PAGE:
Not-So-Famous Thai Noodle Dishes
I like to go to Yak Fa, a busy shop on Ratpakinai road, in the northeast corner of Chiang Mai’s Old City when I am looking for fried noodles. Like most noodle shops in Thailand, the kitchen is outside, two heavy woks on high gas rings, and a rack of meats, vegetables, and eggs on display. The tools and ingredients are unpacked from street vendor’s carts, each with their own specialties like fruit shakes and spicy green mango salad, clustered around the outside of the shop. The customers sit inside, around burnished steel tables, on greasy plastic chairs.
Four people work the main noodle cart, chopping vegetables, frying rice noodles, and ladling broth, and during the lunch and dinner rush they are always moving. The youngest girl takes orders in English from tourists at the tables inside, while an older woman listens to regulars calling across the counter for Thai noodle specialties like Pad See Eew, Guay Tiew Raad Na, and Pad Kee Mao.
Limp, wide rice noodles hit one wok, and squiggles of yellow ramen the other. Customers sitting near the heat cough as chili and garlic hisses in hot oil, but the cook turns her face away from the smoke and keeps scraping her metal spatula through the steaming food. Plates of fried noodles arrive at each table, or are packed in flat rectangles of Styrofoam and handed to the people waiting outside.
Between the soupy bowls of Raad Na or the smokey smell of Pad See Ew, there’s not a single plate of Pad Thai. In Thailand, Pad Thai is more likely to be found from a street food cart that specializes in that dish, while other Thai noodle restaurants can turn out a surprising number of fried noodle dishes. Different condiments and a few ingredient switches make a plate of fried noodles into several dishes which you ought to try, whether in Thailand or at your local Thai restaurant.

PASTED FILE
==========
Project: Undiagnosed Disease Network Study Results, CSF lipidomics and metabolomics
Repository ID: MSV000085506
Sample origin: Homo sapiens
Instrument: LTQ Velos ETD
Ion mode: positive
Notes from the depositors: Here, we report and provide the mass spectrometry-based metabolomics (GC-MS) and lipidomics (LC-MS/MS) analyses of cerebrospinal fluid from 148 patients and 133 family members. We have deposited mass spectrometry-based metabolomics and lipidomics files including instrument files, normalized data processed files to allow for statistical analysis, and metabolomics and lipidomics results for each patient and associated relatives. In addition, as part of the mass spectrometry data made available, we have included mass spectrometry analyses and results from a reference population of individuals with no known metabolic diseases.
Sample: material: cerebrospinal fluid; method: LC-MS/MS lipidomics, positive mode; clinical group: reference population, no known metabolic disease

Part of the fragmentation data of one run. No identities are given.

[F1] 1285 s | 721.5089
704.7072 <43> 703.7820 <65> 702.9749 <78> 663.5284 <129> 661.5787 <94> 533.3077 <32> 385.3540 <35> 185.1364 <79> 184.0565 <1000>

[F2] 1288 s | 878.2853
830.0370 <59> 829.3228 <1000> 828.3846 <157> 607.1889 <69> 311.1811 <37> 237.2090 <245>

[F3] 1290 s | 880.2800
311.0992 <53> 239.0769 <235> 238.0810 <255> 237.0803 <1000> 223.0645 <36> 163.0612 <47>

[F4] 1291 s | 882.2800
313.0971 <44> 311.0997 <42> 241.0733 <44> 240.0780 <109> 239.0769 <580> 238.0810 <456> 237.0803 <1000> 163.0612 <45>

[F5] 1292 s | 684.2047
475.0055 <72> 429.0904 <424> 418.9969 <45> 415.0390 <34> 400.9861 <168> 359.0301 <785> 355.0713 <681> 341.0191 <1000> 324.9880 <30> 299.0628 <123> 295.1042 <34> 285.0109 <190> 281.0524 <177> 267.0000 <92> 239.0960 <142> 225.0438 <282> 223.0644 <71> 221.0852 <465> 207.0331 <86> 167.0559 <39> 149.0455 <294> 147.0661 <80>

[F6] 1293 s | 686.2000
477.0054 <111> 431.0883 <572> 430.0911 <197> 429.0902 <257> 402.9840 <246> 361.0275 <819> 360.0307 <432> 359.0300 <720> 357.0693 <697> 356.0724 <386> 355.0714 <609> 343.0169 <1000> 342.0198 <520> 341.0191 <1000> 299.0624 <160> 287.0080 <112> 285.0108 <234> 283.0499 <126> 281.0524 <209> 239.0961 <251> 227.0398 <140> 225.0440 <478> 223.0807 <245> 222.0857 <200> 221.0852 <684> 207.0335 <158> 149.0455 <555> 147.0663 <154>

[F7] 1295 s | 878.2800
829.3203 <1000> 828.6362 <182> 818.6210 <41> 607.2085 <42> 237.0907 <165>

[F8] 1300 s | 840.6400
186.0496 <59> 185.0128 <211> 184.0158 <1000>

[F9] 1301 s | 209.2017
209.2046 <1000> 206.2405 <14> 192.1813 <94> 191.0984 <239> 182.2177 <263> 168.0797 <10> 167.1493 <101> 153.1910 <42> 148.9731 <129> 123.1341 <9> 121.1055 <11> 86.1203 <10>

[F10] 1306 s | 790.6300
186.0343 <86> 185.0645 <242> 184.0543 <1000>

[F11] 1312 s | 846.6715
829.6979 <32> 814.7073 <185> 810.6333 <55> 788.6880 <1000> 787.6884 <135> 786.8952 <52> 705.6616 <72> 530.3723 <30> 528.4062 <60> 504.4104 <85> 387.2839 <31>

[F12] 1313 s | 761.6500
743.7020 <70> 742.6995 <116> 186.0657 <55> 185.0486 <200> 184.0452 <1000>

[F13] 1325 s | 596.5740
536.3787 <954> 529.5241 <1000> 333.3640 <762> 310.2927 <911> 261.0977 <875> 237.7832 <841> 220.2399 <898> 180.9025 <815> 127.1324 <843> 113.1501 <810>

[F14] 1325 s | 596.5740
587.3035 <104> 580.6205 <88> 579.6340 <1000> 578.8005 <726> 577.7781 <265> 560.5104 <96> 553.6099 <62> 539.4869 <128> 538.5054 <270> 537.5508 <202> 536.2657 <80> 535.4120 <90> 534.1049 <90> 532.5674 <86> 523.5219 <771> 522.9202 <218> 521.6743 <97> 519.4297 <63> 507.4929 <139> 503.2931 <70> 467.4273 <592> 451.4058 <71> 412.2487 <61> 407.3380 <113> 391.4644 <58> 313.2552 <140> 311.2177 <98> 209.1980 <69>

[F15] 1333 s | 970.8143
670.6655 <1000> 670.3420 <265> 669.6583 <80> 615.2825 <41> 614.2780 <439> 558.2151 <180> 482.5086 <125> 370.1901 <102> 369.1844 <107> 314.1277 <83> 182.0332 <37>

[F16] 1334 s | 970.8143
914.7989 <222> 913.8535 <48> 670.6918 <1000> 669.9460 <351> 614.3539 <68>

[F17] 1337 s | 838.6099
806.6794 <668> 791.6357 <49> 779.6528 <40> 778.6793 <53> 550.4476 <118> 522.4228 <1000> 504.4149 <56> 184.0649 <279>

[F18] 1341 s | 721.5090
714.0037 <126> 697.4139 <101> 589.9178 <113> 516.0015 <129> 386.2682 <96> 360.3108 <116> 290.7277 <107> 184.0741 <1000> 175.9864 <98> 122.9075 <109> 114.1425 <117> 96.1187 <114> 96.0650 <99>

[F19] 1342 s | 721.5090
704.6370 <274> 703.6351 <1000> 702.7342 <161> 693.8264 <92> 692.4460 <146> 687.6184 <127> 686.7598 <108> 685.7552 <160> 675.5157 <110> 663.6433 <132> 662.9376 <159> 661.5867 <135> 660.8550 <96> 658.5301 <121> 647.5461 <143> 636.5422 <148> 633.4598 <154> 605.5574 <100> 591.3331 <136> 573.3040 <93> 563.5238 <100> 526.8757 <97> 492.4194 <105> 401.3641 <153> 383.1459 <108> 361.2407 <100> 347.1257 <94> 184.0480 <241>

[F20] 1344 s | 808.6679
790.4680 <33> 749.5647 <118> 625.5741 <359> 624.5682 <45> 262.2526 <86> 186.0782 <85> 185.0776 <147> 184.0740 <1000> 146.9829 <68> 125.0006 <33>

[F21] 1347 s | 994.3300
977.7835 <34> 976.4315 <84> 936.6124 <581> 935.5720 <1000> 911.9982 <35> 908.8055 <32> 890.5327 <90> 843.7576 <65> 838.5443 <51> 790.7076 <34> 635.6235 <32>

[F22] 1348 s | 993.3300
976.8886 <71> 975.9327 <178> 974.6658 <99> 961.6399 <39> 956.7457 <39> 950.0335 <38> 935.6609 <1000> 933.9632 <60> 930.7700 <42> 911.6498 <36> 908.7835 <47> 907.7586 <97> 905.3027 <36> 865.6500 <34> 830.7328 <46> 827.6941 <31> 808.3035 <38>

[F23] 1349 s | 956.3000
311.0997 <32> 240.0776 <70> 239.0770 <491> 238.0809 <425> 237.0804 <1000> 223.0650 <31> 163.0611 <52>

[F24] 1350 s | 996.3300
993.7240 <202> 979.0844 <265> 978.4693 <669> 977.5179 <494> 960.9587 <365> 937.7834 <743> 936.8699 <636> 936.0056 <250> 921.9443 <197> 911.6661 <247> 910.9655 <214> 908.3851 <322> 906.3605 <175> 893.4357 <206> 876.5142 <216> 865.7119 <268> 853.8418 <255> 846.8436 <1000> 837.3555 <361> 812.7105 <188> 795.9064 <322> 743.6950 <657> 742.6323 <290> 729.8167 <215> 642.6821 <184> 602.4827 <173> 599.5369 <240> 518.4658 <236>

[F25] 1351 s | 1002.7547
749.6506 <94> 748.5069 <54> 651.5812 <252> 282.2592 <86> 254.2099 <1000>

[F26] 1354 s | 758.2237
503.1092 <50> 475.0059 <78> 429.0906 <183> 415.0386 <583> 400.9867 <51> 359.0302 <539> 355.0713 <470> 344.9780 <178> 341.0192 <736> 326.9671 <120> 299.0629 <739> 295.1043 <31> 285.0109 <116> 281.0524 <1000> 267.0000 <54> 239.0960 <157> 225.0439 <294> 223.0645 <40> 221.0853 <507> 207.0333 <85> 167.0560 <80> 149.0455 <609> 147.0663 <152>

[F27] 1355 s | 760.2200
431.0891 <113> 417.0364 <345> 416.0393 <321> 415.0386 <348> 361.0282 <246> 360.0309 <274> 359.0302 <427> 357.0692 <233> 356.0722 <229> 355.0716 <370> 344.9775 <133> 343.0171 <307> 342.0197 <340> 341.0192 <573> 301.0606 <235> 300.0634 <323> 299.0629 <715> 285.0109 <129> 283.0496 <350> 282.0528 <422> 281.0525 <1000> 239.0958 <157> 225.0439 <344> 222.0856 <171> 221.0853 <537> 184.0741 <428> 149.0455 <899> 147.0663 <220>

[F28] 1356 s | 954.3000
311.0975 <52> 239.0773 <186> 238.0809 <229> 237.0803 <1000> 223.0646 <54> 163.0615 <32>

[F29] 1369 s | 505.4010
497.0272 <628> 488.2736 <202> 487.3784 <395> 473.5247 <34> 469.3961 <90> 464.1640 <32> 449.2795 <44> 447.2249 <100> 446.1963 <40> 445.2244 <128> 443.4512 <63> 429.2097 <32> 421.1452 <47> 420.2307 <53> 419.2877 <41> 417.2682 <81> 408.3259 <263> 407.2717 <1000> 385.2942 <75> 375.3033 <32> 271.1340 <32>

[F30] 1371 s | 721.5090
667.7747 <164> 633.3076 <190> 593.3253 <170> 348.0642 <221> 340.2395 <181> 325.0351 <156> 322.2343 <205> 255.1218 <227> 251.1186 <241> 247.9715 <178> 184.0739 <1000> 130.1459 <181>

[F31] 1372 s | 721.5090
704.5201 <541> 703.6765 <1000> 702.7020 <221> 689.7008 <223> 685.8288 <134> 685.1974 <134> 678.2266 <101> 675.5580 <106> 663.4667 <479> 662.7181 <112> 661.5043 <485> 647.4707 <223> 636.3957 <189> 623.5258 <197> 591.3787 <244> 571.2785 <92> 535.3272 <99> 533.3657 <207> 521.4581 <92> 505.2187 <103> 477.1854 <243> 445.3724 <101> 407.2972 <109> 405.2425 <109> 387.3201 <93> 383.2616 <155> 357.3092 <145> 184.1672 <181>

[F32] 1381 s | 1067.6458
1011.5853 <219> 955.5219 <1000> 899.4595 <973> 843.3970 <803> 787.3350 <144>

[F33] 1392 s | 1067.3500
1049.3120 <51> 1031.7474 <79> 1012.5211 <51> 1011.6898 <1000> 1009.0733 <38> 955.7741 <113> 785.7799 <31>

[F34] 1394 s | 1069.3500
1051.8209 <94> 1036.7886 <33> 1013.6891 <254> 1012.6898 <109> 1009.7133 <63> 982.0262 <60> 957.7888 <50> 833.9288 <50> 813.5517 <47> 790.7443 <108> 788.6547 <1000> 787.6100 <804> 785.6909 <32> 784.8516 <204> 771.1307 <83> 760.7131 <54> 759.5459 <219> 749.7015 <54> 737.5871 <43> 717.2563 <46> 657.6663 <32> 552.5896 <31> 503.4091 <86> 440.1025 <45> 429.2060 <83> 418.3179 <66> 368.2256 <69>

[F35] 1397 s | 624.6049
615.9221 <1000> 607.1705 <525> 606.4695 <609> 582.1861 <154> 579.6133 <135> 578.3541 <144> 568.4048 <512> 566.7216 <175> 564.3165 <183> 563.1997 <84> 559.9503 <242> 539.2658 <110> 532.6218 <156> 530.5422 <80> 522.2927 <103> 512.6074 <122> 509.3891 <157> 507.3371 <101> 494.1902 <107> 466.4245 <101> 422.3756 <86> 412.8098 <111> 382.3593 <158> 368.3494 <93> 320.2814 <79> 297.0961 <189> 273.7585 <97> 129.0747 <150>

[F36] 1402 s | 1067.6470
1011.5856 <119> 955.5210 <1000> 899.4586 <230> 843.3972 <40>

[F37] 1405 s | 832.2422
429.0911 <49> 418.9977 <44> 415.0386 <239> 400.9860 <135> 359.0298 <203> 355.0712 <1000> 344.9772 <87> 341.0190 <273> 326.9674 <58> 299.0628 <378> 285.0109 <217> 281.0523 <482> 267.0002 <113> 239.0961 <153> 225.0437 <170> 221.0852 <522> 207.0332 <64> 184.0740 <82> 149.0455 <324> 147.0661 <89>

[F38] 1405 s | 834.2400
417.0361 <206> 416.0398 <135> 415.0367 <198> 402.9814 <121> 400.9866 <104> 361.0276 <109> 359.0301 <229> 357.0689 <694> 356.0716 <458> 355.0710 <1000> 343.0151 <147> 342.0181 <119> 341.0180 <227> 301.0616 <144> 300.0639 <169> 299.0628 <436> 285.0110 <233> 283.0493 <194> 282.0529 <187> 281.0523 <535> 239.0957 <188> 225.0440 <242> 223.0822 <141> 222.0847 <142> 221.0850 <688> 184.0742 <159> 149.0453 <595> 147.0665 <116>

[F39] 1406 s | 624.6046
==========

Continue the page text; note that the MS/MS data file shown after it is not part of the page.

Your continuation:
Pad See Ew
Wide, fresh rice noodles are fried with dark, sweet soy sauce (a little like Indonesian ketjap), oyster sauce, Chinese broccoli, eggs, and meat in a very hot wok. This dish is very simple and the high temperature frying is key – this fast, hot cooking chars the noodles, vegetables, and meats. Pad See Ew at its best is hot, oily, and silky-textured, and its somewhat bland saltiness is perfect for a dash of chilies in vinegar, fish sauce, and sugar — typical condiments added at the Thai table. If you’re trying to make Pad See Ew at home, fry it at the highest heat your stove can handle, and use plenty of oil.
Pad Kee Mao
Pad Kee Mao’s means “Drunken Noodles,” presumably because it should be cooked with enough chili to sober you up, or knock out your hangover. A plate of Pad Kee Mao looks similar to Pad See Ew, but Pad Kee Mao is spiced with extra garlic, fresh chilies, and Thai basil, making it richer, saltier, and much spicier. If there’s no noodle shop nearby, try Mama brand Pad Kee Mao flavored ramen noodles.
Rad Na means “over the face,” since a thick gravy covers these Chinese-style noodles, fried with vegetables, meat, and mushrooms. The cook sometimes makes the gravy in the pan after frying the noodles, thickening it with tapioca or cornstarch. If the place serves a lot of Rad Na, they’ll pull a ladle of sauce from a pre-made pot of gravy. Rad Na, like Khao Soi, might have a nest of deep-fried egg noodles thrown on top, which softens in the gravy but keeps a little bit of crunch. This restaurant serves take-away Rad Na with the noodles, gravy, and crispy noodles in different bags, so that the ingredients are not mixed until the customer gets them home. Some people think Rad Na’s thick soup over gluey noodles is warm and comforting, while I’ve also heard it called “slimy.”
Pad Ma Ma and Pad Woo Sen
Cooked egg noodles (ma ma or ba mii) noodles or glass (mung bean) noodles are often stir-fried instead of rice noodles. You’ll discover a favorite kind of fried noodle after a little experimentation.
Even with so many noodle options, I usually go for Pad See Ew with wide rice noodles. The wilted leaves of chinese broccoli add an oily crispness, and the noodles are an ideal base for custom seasoning. I was skeptical of putting granulated sugar onto noodles at first, but it keeps its texture and adds a gritty crunch to each bite, while the sweetness balances the chili that I always spoon on.
If you’d like to cook these dishes at home, these ingredients from Temple of Thai will help you stock your pantry: rice noodles, dark soy sauce, oyster sauce, and Thai basil. If you discover a favorite recipe while cooking, tell us about it in the Comments.